Janes scrapbook croppedSo I was thrilled when my aunt Judie (mother of a Jane) made this little mini-scrapbook for my mother. It’s an accordion scrapbook style, with several little fold-out pages. It’s mostly pictures, but Judie wrote a poem in the front. It starts:

“Grandma named my momma Jane.
It passed through my grandma’s side.
Every generation had one.
A sign of women’s pride.”

What a perfect little keepsake this is! This kind of scrapbook is easily adapted and simplified–or made even more elaborate, like the one in the YouTube video tutorial shown below. This would be a perfect craft to do with children or at a family reunion, and here’s how:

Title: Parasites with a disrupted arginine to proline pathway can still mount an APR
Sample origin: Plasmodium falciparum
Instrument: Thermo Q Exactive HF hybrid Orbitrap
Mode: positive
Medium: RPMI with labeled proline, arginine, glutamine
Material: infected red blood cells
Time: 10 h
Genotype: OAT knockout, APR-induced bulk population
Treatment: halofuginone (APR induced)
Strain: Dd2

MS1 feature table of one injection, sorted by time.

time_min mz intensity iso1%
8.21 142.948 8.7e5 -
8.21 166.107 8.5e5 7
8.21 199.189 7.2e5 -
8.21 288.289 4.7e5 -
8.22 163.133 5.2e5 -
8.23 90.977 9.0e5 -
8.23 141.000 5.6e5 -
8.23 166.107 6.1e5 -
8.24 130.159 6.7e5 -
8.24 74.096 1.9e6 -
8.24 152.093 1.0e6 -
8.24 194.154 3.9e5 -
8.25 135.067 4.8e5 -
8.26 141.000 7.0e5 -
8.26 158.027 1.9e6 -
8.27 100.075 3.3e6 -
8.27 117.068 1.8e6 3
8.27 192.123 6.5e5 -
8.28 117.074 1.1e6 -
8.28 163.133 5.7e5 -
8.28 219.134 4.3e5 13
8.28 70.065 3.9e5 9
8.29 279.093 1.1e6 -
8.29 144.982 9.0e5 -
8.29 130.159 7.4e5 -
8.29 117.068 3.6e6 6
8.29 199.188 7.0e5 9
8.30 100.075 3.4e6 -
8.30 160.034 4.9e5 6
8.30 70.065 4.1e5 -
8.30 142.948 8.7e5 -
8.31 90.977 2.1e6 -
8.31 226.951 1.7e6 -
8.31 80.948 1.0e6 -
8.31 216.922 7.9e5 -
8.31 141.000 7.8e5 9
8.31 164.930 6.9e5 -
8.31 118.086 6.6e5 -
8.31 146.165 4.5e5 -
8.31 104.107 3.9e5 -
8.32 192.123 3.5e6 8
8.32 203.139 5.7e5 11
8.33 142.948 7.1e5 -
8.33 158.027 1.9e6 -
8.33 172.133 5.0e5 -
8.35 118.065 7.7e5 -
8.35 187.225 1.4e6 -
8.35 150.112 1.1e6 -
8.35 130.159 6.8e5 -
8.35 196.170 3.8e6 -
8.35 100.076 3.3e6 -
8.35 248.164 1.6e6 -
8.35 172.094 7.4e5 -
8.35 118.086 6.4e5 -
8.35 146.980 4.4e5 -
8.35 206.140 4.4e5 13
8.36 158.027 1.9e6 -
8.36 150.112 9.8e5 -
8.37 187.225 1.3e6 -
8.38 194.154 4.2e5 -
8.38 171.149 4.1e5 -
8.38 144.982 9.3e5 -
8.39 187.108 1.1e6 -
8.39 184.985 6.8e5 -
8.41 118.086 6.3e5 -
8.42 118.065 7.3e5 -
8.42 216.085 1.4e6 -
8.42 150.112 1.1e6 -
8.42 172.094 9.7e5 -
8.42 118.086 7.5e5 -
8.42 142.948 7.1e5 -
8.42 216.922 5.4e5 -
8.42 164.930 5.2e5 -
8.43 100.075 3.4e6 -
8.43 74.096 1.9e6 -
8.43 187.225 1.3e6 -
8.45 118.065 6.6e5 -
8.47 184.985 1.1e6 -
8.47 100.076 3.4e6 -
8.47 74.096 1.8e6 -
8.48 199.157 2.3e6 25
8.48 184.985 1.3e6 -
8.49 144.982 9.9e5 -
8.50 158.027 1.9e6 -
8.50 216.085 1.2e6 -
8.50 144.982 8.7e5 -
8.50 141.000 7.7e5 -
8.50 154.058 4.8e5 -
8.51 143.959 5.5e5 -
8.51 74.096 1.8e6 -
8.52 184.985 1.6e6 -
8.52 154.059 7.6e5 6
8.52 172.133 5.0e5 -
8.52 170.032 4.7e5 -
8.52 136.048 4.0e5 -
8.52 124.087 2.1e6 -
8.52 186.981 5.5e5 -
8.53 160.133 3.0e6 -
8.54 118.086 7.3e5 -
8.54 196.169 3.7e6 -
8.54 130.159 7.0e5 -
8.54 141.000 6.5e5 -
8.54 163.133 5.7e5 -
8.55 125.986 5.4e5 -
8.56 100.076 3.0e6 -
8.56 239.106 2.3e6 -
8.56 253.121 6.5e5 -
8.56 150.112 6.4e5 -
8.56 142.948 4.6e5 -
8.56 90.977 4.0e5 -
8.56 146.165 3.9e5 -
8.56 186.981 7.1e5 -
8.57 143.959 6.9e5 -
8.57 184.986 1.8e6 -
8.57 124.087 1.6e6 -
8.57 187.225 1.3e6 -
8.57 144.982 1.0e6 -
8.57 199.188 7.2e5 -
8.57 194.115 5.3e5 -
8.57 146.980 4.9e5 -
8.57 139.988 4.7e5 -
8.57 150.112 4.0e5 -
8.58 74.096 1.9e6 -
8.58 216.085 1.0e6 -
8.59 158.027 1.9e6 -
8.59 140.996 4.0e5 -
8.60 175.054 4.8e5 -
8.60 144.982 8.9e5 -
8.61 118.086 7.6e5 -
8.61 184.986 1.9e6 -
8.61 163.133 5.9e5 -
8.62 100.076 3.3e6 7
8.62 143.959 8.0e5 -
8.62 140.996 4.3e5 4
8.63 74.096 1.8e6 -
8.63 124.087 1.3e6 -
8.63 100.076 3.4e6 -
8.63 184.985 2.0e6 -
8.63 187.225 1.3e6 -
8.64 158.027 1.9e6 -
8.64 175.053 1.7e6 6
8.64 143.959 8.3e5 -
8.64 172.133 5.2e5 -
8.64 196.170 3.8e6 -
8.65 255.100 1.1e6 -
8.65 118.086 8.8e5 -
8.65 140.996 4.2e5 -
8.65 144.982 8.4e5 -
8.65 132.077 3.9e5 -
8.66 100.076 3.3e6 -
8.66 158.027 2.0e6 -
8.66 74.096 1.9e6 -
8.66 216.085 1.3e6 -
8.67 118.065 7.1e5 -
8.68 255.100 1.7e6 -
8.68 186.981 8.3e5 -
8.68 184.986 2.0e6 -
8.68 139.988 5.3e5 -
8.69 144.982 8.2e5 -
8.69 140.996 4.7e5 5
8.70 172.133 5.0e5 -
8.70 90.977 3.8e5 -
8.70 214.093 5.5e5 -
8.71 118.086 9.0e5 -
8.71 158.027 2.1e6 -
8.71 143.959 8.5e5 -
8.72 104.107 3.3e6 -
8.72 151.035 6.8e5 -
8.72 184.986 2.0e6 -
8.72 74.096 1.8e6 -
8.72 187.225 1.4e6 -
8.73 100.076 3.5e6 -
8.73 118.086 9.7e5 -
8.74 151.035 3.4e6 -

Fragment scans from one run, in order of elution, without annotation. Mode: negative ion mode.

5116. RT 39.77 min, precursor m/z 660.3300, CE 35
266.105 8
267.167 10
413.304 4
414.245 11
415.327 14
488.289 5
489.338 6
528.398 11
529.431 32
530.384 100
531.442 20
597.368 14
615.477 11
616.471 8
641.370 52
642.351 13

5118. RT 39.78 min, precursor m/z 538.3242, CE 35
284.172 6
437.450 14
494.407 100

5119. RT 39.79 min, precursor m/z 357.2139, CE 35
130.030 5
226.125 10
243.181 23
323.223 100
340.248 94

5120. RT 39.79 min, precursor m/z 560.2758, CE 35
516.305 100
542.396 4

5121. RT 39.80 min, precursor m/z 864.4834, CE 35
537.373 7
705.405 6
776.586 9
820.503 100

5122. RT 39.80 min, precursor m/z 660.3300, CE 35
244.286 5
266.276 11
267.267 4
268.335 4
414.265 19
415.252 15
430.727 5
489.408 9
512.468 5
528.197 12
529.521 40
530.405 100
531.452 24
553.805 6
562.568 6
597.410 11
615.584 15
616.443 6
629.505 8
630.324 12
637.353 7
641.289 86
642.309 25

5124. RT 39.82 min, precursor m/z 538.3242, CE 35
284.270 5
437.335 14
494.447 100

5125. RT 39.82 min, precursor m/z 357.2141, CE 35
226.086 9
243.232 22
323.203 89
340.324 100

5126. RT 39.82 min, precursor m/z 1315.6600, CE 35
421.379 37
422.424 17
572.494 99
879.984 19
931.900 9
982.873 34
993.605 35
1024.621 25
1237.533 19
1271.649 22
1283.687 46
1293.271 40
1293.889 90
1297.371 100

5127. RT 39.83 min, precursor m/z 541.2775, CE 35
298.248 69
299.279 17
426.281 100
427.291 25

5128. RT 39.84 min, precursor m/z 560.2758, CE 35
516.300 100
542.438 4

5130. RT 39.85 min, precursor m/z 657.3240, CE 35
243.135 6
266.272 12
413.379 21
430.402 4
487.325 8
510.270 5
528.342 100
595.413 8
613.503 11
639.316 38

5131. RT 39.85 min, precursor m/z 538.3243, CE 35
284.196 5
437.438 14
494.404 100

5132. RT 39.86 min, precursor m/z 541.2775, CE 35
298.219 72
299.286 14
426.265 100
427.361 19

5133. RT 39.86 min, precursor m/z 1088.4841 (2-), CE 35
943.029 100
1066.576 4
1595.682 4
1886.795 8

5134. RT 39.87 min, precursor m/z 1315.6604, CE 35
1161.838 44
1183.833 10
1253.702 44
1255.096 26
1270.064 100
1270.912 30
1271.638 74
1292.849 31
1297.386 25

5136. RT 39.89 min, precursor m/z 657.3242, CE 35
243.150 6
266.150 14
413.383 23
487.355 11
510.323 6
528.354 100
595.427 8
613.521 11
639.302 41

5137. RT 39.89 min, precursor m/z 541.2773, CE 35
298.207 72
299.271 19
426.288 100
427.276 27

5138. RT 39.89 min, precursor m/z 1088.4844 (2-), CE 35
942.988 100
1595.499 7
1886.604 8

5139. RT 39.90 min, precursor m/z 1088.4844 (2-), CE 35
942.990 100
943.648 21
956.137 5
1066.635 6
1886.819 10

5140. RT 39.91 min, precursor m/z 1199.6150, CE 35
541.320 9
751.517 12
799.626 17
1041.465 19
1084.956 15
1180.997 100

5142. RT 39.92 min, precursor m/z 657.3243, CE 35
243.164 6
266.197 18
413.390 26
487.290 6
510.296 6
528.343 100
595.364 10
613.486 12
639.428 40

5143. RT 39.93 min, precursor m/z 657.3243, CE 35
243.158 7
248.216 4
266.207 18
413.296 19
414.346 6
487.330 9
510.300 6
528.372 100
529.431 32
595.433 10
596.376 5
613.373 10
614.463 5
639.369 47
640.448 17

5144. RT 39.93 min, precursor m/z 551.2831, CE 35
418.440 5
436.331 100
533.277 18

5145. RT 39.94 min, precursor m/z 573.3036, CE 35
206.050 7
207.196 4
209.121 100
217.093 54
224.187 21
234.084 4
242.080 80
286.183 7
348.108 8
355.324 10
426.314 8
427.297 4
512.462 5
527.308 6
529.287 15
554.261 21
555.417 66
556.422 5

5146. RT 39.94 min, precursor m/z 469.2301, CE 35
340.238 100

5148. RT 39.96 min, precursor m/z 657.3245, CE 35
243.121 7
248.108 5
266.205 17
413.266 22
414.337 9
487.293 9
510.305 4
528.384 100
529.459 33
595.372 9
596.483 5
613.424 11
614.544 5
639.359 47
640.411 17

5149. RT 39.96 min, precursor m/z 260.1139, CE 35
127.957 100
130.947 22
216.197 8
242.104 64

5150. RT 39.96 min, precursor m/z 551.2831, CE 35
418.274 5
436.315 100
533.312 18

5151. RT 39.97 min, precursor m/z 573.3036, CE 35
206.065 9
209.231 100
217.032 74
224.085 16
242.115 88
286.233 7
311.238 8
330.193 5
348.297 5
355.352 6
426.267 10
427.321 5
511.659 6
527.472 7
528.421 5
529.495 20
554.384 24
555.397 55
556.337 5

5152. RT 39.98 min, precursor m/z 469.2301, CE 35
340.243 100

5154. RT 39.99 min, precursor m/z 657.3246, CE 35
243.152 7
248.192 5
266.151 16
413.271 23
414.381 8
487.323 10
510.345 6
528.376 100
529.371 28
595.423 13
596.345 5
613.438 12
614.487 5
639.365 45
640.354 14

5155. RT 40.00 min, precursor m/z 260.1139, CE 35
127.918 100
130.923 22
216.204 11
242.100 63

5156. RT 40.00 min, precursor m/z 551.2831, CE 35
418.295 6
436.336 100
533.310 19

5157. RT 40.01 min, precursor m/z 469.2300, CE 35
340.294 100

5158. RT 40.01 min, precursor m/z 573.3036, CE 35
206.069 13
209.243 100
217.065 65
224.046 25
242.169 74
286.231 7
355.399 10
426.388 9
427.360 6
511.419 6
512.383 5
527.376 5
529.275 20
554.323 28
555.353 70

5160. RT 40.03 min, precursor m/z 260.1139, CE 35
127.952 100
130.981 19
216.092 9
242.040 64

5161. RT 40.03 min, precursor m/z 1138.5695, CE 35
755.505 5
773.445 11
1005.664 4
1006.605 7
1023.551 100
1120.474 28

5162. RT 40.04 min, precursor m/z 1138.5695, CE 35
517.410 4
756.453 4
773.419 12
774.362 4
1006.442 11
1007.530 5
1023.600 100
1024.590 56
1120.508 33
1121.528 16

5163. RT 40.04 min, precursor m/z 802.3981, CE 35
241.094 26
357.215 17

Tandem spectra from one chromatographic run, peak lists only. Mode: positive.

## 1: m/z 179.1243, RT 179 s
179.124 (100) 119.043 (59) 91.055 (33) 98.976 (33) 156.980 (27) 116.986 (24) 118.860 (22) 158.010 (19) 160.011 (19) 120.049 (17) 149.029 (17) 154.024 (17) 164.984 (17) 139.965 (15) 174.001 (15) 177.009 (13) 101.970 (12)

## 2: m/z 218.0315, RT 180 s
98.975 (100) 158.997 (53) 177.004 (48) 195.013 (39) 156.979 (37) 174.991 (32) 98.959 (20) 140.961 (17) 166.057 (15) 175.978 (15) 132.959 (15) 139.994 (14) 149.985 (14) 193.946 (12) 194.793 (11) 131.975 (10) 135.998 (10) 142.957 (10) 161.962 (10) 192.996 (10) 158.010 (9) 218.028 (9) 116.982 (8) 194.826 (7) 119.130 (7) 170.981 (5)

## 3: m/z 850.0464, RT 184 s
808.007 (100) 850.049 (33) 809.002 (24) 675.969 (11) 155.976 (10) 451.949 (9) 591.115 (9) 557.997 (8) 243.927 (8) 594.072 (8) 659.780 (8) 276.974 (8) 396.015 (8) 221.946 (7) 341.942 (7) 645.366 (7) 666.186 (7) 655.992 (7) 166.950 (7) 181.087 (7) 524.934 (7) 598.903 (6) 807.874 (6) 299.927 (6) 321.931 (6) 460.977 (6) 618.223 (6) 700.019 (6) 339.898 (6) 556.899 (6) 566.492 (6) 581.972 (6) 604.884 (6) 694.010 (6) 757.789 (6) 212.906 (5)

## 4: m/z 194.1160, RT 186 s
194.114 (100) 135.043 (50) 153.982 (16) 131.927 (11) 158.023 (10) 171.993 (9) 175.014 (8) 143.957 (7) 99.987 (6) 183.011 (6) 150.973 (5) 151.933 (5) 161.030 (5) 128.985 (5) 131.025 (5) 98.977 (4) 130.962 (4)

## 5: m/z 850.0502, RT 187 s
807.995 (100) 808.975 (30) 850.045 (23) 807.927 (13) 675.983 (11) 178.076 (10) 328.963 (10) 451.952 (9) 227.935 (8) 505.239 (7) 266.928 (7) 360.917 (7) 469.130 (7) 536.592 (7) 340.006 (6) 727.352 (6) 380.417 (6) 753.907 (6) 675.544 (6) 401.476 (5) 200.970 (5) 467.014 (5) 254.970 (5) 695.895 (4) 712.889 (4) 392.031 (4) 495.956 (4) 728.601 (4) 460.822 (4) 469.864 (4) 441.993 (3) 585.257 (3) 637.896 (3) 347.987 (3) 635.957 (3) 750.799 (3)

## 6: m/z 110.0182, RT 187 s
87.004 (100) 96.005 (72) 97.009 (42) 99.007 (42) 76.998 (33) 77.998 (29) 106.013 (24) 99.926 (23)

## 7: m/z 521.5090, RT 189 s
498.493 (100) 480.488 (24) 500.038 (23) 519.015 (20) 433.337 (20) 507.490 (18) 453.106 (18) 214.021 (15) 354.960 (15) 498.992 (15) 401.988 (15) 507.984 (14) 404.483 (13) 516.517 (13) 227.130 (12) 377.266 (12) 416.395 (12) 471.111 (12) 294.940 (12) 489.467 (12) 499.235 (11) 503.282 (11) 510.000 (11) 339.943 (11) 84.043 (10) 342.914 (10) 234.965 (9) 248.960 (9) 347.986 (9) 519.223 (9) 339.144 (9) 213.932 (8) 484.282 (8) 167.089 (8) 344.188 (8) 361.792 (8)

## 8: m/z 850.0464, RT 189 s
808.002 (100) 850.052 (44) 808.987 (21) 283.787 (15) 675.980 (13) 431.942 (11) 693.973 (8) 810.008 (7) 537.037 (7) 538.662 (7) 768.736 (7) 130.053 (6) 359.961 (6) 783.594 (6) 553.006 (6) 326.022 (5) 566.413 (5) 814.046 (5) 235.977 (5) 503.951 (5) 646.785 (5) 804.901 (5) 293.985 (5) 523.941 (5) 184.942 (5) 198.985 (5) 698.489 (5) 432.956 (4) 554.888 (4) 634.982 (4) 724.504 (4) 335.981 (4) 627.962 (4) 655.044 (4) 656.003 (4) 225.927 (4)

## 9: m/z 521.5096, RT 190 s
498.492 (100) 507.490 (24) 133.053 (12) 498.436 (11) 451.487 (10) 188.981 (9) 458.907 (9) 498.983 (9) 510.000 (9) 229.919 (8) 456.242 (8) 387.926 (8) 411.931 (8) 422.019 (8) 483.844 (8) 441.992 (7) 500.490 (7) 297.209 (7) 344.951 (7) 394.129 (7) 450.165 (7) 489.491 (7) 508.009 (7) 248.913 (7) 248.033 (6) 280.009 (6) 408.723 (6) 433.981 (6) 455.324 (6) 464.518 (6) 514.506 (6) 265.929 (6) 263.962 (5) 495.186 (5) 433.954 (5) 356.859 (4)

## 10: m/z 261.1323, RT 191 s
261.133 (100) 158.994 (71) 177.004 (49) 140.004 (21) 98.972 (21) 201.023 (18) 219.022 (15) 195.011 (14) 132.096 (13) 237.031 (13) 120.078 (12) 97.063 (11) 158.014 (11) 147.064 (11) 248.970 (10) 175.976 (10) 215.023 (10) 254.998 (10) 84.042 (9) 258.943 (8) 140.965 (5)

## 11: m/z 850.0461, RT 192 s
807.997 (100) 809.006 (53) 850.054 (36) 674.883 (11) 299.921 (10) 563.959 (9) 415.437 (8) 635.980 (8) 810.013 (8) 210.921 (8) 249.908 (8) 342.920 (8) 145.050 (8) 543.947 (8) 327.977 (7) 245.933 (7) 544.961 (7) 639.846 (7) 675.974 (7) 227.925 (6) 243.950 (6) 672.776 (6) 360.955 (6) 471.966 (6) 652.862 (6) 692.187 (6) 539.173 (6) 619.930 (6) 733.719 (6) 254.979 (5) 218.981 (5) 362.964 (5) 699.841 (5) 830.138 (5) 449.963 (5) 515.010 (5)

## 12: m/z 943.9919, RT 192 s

Love this? Check out our Pinterest boards, Heritage Scrapbooking for Family History and Family History Craft Projects. Or sign up for our free email newsletter to see more inspiring ideas like these! Simply enter your email address in the box in the upper right corner of this webpage.

Thank you for sharing this post with those you think will love it!

Genealogy Gems Premium Podcast Episode 124: Ancestry, Book Club Interview and More

Genealogy Gems Premium podcast episode 124If there’s a theme for Genealogy Gems Premium Podcast Episode 124, it’s travel! (Which works for us here in the U.S., where we are enjoying summer vacations.) Our ancestors sure traveled, and sometimes a paper trail followed them. In this episode you’ll hear Contributing Editor Sunny Morton’s interview with Phil Goldfarb, author of two volumes on U.S. passport applications. More episode highlights include: